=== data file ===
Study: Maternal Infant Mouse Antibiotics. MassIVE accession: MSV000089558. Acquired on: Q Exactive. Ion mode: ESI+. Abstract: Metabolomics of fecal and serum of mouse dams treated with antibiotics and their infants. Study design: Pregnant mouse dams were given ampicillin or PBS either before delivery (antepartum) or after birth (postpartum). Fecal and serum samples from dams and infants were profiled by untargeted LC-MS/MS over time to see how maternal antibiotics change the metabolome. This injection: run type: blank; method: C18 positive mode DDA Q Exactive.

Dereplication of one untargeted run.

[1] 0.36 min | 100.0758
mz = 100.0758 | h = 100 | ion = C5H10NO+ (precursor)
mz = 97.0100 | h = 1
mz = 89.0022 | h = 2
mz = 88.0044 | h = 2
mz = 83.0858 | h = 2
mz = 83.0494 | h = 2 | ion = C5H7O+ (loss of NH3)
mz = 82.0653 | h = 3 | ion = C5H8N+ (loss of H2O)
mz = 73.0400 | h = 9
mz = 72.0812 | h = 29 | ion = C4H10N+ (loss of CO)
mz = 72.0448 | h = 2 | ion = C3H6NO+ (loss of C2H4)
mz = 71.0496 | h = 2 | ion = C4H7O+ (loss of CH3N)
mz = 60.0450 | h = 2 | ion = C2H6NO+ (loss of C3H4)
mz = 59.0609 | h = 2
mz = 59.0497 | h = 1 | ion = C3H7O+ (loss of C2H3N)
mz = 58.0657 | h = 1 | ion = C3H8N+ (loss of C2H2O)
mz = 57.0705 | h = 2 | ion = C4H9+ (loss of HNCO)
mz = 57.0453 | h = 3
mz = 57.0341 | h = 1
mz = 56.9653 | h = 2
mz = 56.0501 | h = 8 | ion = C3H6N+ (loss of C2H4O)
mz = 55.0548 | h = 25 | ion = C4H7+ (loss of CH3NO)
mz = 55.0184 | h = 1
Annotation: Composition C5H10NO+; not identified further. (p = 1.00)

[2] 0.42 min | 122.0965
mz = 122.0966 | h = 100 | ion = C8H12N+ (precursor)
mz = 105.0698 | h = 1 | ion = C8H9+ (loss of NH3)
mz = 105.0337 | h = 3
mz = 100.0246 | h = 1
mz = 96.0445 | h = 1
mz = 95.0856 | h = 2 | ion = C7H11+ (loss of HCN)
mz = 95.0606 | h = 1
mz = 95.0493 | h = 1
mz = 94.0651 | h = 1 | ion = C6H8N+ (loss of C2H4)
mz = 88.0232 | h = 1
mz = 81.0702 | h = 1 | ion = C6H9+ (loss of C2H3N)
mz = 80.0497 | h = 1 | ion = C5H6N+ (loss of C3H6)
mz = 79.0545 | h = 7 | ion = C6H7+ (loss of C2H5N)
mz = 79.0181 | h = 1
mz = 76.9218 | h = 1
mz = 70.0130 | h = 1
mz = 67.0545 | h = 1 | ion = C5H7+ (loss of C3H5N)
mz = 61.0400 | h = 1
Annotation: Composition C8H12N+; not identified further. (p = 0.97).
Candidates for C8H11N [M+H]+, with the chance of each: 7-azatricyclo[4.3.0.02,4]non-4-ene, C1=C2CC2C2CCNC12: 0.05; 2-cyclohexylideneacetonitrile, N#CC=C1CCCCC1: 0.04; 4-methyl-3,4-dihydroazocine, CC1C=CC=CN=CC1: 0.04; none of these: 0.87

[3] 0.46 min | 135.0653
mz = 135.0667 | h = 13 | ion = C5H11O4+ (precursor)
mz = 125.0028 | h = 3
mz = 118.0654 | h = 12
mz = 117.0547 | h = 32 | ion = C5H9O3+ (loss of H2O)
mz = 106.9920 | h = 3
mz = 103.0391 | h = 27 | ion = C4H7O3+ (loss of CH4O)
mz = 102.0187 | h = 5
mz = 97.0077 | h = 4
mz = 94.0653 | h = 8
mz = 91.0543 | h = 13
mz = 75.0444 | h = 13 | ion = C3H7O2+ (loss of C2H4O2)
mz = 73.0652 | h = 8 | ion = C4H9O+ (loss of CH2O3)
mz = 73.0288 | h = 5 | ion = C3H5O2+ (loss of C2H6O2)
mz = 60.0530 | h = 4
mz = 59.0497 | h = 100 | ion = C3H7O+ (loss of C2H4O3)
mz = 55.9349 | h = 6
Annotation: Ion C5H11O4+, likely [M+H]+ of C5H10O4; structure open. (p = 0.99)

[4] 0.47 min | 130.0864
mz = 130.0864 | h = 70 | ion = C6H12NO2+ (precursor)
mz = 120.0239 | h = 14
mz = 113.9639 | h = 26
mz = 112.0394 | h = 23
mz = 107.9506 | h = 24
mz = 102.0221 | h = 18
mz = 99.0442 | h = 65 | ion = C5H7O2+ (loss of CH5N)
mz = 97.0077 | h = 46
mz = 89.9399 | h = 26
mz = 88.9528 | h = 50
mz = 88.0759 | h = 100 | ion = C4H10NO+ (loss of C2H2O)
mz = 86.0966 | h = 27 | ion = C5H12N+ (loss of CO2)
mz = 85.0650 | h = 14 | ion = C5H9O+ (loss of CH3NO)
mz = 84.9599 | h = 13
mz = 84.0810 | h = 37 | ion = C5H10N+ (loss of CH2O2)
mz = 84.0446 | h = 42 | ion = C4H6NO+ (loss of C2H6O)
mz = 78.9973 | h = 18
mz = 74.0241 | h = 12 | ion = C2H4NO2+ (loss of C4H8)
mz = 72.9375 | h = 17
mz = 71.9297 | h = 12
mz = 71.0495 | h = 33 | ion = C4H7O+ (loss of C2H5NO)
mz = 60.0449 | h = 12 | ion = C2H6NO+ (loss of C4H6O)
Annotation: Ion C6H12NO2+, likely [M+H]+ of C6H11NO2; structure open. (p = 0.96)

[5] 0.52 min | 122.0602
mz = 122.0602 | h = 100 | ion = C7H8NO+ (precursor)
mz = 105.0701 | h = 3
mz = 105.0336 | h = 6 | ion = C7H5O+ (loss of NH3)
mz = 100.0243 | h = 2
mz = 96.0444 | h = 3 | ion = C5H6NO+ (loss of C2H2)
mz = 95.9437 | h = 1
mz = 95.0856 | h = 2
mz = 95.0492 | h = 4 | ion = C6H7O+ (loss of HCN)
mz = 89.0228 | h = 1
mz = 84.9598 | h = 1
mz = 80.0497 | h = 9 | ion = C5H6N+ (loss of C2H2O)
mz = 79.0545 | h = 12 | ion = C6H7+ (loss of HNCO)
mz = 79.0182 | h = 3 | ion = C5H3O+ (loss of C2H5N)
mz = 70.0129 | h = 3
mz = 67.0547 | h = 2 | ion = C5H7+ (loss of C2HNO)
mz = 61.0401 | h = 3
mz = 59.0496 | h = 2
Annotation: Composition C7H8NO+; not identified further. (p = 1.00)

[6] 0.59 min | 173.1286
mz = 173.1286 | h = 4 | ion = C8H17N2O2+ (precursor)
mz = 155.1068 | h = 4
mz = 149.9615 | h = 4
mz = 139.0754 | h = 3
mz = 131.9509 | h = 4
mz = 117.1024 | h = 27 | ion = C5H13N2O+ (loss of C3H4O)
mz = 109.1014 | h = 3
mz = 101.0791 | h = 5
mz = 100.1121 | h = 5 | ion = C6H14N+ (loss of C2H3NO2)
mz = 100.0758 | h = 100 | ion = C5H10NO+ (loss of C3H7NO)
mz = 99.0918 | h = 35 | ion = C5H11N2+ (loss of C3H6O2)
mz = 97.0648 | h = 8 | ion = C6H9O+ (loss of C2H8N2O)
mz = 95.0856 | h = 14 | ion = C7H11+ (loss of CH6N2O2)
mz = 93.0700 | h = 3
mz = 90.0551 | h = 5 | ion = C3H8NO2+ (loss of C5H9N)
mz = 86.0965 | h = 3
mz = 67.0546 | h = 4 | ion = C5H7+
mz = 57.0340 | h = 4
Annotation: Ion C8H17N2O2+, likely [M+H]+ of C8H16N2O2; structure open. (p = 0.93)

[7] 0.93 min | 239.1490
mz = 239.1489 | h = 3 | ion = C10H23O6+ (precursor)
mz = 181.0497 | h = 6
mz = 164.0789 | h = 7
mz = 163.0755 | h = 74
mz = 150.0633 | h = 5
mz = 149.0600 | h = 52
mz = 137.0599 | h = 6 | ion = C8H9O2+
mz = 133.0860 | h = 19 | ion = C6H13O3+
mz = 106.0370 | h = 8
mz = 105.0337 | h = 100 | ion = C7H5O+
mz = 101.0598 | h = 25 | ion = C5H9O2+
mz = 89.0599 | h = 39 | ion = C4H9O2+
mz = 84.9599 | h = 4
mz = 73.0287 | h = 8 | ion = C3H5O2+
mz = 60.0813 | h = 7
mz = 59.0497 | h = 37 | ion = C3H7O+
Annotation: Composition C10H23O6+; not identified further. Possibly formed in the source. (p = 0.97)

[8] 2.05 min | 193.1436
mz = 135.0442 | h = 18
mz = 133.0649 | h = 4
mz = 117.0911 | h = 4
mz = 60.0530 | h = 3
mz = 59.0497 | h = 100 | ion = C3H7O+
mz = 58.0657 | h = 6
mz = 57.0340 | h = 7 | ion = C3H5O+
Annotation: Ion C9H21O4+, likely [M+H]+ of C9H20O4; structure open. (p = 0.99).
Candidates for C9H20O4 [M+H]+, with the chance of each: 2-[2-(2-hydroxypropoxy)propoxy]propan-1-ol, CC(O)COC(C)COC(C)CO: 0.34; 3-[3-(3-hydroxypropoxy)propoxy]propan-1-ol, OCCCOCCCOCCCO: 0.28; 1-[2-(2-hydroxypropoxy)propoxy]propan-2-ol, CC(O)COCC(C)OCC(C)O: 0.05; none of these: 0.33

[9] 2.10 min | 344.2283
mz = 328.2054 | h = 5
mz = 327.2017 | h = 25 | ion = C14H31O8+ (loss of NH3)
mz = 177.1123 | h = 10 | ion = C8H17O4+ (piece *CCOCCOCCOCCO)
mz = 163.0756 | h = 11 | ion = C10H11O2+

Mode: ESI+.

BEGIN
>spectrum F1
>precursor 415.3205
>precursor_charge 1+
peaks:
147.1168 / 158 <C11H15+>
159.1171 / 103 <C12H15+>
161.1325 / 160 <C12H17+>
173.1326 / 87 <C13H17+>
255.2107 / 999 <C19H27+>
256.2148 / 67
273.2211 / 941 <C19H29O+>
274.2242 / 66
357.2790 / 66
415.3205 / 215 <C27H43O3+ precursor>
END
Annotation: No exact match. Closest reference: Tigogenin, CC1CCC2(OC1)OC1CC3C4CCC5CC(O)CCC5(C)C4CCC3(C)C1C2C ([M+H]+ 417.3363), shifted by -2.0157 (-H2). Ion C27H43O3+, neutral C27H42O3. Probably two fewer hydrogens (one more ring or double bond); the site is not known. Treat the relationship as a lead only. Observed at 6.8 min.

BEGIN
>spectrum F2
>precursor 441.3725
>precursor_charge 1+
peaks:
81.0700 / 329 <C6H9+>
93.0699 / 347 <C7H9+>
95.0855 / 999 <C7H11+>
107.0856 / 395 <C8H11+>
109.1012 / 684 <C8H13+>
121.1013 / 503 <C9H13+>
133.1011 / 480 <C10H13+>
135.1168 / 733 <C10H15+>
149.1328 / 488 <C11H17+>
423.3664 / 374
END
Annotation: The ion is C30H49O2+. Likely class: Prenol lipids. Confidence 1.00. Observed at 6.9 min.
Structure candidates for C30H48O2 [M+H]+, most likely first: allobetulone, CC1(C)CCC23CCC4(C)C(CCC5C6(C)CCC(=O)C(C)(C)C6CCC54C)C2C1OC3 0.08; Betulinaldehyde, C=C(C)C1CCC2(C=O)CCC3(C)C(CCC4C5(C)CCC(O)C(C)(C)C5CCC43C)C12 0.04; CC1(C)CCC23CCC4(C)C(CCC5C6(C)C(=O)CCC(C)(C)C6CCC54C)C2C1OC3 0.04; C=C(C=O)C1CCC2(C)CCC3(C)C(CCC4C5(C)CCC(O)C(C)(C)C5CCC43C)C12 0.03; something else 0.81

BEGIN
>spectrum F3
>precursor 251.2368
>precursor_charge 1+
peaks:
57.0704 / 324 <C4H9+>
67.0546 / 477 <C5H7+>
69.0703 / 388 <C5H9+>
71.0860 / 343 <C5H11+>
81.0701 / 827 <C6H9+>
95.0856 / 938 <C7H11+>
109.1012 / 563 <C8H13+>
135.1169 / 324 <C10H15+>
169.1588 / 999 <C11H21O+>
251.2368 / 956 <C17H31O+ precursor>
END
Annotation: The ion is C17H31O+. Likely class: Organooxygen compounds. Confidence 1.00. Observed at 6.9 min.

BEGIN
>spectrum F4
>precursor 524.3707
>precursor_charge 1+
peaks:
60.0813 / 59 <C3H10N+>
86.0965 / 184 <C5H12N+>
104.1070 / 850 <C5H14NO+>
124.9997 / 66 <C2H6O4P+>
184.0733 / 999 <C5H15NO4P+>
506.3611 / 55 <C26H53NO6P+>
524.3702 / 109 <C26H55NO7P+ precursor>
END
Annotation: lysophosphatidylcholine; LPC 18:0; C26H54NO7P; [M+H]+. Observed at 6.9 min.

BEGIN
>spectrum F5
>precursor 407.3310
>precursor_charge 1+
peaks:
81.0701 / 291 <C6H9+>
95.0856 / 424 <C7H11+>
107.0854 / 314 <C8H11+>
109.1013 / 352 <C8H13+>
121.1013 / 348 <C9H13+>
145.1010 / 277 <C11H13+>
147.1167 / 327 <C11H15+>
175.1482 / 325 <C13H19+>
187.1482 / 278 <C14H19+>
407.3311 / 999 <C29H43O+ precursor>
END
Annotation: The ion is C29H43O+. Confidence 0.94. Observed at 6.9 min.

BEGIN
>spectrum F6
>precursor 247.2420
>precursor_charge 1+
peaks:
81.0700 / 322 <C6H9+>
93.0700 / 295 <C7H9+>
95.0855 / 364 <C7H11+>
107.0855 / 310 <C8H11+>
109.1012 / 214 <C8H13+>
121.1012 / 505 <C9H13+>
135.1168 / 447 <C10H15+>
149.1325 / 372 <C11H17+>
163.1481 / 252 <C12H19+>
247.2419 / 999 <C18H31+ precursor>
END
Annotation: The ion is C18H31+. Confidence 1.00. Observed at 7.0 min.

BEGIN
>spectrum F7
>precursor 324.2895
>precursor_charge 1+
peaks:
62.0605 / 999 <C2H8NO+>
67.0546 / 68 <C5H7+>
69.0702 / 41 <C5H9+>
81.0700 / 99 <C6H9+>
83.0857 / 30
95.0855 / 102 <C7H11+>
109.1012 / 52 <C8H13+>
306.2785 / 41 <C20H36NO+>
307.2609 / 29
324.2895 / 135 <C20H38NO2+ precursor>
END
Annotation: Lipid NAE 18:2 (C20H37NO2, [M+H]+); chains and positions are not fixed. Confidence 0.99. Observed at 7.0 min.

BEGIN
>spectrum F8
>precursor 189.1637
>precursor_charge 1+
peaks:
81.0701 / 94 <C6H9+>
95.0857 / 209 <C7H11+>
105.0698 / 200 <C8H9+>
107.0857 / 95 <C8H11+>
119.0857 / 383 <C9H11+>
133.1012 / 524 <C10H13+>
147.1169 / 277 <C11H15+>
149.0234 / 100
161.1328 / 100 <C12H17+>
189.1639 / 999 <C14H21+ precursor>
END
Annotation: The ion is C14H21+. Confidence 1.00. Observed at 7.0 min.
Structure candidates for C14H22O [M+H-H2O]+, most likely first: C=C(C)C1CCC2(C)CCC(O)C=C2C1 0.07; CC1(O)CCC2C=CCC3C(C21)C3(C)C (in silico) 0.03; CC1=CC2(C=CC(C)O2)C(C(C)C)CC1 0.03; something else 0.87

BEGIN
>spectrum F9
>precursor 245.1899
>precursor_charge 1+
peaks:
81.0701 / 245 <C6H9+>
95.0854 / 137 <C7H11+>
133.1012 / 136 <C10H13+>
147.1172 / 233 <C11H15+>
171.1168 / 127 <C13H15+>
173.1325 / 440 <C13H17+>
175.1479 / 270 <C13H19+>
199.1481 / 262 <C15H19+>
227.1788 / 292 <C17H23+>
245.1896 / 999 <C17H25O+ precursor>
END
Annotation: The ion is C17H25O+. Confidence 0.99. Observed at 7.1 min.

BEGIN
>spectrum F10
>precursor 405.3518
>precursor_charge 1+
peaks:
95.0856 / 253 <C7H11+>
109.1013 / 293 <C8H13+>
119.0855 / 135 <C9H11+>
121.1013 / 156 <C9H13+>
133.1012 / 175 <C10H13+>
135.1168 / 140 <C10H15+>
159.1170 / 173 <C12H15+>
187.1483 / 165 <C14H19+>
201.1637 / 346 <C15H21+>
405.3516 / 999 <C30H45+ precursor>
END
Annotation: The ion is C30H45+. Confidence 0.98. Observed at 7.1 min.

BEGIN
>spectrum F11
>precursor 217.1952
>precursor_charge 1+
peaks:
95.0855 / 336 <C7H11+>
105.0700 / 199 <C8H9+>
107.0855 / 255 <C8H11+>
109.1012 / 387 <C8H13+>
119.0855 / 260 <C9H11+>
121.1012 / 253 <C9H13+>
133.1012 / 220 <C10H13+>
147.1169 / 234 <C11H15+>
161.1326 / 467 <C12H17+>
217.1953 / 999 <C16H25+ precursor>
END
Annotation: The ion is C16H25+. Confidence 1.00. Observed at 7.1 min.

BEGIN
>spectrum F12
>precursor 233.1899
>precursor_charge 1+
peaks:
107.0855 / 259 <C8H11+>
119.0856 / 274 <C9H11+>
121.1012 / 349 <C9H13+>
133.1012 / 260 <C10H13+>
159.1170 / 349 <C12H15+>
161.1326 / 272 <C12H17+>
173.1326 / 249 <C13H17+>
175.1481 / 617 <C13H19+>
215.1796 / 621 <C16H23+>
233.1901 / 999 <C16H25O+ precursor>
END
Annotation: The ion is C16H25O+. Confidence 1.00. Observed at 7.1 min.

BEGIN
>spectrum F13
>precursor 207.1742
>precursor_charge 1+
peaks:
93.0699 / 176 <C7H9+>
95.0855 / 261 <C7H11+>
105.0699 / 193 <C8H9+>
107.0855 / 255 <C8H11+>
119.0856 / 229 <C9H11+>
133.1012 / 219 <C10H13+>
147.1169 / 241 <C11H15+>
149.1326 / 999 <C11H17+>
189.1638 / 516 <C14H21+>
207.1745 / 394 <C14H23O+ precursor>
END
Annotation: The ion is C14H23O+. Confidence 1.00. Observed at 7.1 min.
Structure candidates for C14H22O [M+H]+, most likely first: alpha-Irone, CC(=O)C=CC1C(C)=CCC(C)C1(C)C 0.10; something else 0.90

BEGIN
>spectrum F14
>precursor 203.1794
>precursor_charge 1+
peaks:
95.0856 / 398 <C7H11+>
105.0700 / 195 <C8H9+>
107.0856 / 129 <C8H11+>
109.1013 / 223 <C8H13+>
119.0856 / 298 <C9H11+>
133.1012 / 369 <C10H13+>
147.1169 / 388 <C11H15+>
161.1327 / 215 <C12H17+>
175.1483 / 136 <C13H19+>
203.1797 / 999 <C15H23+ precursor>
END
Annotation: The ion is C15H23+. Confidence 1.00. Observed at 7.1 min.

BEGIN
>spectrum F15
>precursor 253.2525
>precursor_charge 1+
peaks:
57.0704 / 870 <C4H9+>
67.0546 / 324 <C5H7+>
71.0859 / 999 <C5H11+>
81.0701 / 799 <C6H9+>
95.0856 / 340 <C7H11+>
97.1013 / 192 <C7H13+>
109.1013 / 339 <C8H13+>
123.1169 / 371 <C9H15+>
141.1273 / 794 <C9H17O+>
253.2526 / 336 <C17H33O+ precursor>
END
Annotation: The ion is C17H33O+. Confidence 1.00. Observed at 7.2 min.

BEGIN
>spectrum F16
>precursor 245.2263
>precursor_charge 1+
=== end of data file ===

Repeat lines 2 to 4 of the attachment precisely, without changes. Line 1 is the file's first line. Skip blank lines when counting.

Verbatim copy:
Dereplication of one untargeted run.

[1] 0.36 min | 100.0758
mz = 100.0758 | h = 100 | ion = C5H10NO+ (precursor)